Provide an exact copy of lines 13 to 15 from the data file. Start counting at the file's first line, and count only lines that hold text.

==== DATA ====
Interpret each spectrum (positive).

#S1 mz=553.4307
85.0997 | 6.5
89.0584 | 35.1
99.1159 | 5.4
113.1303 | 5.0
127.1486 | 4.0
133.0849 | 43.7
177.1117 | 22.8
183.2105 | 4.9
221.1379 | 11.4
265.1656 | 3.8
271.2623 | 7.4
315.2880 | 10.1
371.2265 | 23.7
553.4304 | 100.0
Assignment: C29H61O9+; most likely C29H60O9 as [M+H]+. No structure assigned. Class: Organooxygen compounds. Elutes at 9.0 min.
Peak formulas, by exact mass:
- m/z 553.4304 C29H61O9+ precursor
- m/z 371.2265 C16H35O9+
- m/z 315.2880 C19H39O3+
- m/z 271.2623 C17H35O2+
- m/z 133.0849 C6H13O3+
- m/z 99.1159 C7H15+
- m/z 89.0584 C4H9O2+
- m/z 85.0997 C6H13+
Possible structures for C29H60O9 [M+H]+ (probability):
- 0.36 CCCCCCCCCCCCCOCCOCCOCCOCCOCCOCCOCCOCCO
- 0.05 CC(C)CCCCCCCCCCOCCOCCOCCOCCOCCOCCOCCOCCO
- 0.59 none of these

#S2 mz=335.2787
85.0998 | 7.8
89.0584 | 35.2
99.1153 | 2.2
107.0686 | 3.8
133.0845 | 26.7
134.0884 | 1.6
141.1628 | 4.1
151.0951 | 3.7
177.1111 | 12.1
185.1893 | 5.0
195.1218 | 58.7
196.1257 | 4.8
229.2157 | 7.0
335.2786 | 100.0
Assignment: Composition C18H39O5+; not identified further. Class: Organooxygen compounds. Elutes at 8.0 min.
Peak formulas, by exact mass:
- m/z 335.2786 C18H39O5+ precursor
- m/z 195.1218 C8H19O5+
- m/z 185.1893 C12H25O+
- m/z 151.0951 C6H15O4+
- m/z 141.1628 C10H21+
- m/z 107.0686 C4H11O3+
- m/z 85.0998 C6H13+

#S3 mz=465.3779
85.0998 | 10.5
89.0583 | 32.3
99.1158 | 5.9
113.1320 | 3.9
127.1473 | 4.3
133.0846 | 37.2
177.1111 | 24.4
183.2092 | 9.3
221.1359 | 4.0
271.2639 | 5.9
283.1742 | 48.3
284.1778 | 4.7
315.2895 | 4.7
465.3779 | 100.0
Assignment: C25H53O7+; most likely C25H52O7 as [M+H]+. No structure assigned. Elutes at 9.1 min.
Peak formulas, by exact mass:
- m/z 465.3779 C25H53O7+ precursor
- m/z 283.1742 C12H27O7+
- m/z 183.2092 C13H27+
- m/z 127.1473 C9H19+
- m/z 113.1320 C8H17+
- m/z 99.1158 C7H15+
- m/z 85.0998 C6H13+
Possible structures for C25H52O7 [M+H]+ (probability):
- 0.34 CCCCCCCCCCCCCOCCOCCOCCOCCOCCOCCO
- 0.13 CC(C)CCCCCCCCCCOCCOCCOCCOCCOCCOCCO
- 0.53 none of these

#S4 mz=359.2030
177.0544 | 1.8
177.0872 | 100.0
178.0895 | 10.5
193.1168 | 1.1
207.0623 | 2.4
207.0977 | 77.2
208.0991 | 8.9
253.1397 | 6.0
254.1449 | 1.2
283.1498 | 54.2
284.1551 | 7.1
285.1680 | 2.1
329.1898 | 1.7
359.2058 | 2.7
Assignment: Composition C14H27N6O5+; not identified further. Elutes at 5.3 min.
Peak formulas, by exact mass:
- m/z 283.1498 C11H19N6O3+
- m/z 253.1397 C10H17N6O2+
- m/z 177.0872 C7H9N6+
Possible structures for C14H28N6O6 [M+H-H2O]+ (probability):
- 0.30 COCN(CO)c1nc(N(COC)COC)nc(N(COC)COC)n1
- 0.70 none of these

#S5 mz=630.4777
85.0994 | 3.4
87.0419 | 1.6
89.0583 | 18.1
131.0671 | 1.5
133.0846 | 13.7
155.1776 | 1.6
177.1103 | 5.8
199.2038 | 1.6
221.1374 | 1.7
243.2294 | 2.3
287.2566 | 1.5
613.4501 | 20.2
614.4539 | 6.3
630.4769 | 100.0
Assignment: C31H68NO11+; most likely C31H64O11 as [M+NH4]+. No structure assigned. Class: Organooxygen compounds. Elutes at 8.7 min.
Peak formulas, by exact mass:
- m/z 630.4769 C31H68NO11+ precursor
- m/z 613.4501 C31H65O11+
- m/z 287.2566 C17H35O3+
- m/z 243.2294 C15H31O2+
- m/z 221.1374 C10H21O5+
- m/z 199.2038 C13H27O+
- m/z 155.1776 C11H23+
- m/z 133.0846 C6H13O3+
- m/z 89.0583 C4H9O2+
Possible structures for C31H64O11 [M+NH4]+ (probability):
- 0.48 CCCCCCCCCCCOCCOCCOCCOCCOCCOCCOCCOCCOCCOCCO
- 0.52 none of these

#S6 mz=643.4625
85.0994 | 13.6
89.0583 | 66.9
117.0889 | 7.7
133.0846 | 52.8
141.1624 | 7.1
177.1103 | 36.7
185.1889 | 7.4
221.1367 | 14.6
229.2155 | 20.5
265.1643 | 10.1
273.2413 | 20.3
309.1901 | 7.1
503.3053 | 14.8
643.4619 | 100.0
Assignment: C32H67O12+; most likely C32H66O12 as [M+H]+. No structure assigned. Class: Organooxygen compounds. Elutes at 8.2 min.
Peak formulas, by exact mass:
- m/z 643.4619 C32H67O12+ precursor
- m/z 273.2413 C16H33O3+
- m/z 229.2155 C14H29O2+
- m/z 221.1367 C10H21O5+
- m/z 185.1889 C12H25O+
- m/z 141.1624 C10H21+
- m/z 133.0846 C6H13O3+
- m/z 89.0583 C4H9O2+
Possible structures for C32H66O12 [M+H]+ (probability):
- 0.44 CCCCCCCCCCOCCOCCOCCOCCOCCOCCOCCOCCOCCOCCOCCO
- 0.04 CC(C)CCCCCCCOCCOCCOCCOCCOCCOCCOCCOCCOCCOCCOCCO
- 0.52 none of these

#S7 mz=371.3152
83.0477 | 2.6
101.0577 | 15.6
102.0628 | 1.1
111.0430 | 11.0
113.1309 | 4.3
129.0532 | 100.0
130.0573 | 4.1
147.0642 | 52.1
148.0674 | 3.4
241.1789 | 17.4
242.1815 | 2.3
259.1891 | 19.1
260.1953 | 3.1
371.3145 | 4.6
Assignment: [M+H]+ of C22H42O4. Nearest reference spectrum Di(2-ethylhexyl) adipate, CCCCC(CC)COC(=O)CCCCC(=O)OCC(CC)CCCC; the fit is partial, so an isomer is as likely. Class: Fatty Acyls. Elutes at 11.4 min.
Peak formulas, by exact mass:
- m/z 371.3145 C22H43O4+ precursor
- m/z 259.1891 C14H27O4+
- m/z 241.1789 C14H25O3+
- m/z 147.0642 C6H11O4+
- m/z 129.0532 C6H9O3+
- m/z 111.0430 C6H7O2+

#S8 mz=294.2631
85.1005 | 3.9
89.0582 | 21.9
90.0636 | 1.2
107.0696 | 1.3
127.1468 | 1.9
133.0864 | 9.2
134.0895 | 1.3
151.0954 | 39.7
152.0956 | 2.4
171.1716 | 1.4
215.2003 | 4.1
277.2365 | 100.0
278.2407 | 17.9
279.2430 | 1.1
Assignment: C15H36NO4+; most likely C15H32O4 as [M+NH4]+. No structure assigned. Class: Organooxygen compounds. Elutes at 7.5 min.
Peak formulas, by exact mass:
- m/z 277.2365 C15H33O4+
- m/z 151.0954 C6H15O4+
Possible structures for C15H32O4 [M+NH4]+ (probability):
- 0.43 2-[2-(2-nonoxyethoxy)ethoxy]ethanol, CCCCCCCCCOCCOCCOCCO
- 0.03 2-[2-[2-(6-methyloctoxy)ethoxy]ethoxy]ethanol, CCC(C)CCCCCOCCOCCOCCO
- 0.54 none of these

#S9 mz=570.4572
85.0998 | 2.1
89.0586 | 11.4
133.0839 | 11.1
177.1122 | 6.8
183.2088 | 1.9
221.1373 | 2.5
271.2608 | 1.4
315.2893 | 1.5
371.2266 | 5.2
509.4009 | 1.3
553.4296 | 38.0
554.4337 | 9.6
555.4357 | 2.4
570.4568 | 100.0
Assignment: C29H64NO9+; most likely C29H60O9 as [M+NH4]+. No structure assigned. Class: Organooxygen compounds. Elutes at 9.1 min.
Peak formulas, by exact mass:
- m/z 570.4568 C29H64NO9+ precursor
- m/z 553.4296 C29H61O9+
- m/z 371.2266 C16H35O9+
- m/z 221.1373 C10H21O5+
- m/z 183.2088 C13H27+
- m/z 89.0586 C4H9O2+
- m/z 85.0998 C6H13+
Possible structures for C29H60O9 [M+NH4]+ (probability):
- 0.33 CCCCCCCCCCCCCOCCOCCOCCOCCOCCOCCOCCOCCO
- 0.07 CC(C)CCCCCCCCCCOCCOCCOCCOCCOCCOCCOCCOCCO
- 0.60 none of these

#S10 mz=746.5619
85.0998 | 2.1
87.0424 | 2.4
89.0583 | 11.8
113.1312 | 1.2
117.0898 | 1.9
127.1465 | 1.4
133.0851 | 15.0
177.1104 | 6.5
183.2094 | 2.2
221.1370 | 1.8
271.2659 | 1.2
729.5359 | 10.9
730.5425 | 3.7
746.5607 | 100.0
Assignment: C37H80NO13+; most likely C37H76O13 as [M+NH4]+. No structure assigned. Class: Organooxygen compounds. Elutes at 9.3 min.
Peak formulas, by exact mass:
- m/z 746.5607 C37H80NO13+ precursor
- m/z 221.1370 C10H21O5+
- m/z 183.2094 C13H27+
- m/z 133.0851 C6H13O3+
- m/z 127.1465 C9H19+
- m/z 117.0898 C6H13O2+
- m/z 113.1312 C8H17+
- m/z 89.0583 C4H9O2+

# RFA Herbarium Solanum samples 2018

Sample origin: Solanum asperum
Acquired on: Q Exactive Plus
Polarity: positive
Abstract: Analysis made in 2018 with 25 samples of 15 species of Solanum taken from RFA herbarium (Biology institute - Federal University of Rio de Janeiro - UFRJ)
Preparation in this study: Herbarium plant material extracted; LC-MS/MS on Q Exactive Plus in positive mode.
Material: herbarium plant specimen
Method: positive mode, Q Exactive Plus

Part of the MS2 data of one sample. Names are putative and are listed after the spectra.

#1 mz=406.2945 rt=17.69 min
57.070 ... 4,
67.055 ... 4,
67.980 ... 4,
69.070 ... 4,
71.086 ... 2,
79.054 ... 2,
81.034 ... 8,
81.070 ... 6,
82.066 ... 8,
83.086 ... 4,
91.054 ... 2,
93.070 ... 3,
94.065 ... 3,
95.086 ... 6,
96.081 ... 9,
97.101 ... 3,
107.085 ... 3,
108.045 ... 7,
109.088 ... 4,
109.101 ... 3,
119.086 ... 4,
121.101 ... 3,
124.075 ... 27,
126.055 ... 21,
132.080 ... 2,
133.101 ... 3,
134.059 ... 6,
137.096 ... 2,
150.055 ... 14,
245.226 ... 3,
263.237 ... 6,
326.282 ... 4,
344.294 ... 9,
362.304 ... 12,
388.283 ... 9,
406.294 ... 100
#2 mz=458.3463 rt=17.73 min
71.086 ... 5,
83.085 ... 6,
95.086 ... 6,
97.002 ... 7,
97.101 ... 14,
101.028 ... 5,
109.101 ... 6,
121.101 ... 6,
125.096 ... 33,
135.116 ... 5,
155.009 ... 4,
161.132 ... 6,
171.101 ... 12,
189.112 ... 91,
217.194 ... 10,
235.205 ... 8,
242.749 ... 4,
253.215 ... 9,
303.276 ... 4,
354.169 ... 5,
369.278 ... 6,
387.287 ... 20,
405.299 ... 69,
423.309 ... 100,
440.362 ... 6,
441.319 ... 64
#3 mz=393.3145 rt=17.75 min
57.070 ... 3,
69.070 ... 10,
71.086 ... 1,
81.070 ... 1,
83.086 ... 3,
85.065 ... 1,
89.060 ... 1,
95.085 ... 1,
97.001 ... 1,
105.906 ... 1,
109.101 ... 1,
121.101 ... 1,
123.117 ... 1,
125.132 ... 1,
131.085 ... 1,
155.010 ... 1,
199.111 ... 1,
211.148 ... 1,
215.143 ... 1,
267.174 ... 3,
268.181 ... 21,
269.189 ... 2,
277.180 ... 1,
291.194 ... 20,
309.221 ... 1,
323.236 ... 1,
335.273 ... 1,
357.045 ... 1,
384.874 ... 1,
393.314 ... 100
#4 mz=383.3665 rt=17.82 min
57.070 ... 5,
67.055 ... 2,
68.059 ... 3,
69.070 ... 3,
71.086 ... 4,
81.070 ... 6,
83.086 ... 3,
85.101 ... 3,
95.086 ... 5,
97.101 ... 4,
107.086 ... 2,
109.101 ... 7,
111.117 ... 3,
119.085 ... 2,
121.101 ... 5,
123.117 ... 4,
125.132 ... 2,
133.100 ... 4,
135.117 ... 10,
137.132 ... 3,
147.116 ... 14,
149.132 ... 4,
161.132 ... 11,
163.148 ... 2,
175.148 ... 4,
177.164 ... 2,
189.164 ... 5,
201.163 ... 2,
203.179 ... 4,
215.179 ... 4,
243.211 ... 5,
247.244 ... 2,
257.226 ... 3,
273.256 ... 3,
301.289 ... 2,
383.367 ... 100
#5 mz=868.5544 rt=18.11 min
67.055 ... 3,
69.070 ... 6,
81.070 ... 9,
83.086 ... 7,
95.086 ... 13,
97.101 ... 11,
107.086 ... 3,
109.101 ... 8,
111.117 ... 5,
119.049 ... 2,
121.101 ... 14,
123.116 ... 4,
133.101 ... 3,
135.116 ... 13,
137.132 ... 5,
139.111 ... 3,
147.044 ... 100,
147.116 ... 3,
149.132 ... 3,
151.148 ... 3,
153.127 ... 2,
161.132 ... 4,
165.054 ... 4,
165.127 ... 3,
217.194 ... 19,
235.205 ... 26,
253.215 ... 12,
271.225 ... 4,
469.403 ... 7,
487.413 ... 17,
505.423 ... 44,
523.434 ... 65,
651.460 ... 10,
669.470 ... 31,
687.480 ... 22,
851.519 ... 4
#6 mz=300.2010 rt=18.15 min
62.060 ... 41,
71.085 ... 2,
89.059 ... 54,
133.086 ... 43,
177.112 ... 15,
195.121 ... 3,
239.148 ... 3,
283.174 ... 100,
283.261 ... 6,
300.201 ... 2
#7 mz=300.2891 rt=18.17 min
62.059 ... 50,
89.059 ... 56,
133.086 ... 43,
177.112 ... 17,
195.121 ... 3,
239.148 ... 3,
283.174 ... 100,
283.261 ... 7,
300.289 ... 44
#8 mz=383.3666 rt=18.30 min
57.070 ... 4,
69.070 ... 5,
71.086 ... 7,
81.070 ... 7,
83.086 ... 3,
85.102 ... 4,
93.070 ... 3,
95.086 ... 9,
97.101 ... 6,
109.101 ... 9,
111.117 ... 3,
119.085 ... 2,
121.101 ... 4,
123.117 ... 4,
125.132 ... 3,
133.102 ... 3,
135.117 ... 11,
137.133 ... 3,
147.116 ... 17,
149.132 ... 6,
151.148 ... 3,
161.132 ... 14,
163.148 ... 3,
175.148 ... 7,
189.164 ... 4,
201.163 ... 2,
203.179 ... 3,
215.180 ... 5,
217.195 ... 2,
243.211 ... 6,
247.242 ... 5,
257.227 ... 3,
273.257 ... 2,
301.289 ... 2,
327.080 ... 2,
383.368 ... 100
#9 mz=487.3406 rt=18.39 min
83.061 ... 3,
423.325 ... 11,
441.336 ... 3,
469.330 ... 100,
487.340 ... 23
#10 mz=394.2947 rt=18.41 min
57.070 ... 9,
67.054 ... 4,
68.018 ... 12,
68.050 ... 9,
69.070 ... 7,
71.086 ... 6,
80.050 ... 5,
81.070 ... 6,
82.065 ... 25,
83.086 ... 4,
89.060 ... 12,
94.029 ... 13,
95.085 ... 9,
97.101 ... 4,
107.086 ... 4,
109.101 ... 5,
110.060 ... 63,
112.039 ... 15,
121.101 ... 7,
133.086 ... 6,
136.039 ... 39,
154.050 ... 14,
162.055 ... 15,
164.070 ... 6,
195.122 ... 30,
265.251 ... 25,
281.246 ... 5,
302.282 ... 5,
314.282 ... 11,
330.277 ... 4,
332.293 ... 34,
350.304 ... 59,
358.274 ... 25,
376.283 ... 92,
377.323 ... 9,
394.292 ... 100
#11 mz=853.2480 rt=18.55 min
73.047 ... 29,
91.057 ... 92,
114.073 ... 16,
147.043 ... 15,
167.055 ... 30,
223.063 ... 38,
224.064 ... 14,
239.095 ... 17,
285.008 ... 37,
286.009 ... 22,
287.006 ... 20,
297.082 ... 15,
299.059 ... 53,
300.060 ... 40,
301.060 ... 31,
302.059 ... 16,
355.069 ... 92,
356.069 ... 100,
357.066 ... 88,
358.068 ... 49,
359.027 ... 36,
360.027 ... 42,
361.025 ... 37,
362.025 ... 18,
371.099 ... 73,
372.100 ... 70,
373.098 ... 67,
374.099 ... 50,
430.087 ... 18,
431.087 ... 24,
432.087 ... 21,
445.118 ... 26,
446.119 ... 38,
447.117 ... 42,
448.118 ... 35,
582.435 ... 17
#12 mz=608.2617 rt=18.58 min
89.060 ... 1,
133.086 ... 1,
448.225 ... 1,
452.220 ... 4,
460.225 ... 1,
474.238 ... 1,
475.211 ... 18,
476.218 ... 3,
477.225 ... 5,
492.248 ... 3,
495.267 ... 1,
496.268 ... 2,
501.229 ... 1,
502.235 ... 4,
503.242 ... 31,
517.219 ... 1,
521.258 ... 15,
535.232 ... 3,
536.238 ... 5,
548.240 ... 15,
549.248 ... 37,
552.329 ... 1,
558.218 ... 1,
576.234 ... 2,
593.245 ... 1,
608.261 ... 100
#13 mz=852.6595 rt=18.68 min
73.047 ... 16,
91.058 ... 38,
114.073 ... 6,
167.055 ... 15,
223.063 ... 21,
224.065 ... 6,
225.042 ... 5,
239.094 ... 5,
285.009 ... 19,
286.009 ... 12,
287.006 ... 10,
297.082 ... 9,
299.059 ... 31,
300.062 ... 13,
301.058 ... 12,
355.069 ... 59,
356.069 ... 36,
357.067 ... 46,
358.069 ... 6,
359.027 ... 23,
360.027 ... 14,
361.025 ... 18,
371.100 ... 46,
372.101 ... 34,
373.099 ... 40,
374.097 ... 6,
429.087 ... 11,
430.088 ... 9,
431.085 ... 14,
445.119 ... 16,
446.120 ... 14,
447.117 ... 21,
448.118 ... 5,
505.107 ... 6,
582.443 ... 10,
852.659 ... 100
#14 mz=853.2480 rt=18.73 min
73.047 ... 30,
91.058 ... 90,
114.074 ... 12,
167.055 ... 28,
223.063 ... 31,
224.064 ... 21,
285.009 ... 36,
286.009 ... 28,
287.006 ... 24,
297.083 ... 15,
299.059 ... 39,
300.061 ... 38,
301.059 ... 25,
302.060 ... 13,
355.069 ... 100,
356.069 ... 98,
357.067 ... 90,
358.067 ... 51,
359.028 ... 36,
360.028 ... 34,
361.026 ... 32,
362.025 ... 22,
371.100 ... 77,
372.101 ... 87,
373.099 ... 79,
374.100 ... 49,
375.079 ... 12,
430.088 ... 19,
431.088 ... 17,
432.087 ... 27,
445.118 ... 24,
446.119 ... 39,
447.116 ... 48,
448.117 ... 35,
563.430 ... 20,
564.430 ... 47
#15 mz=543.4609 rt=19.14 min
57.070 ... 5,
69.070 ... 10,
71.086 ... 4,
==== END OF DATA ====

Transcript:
271.2623 | 7.4
315.2880 | 10.1
371.2265 | 23.7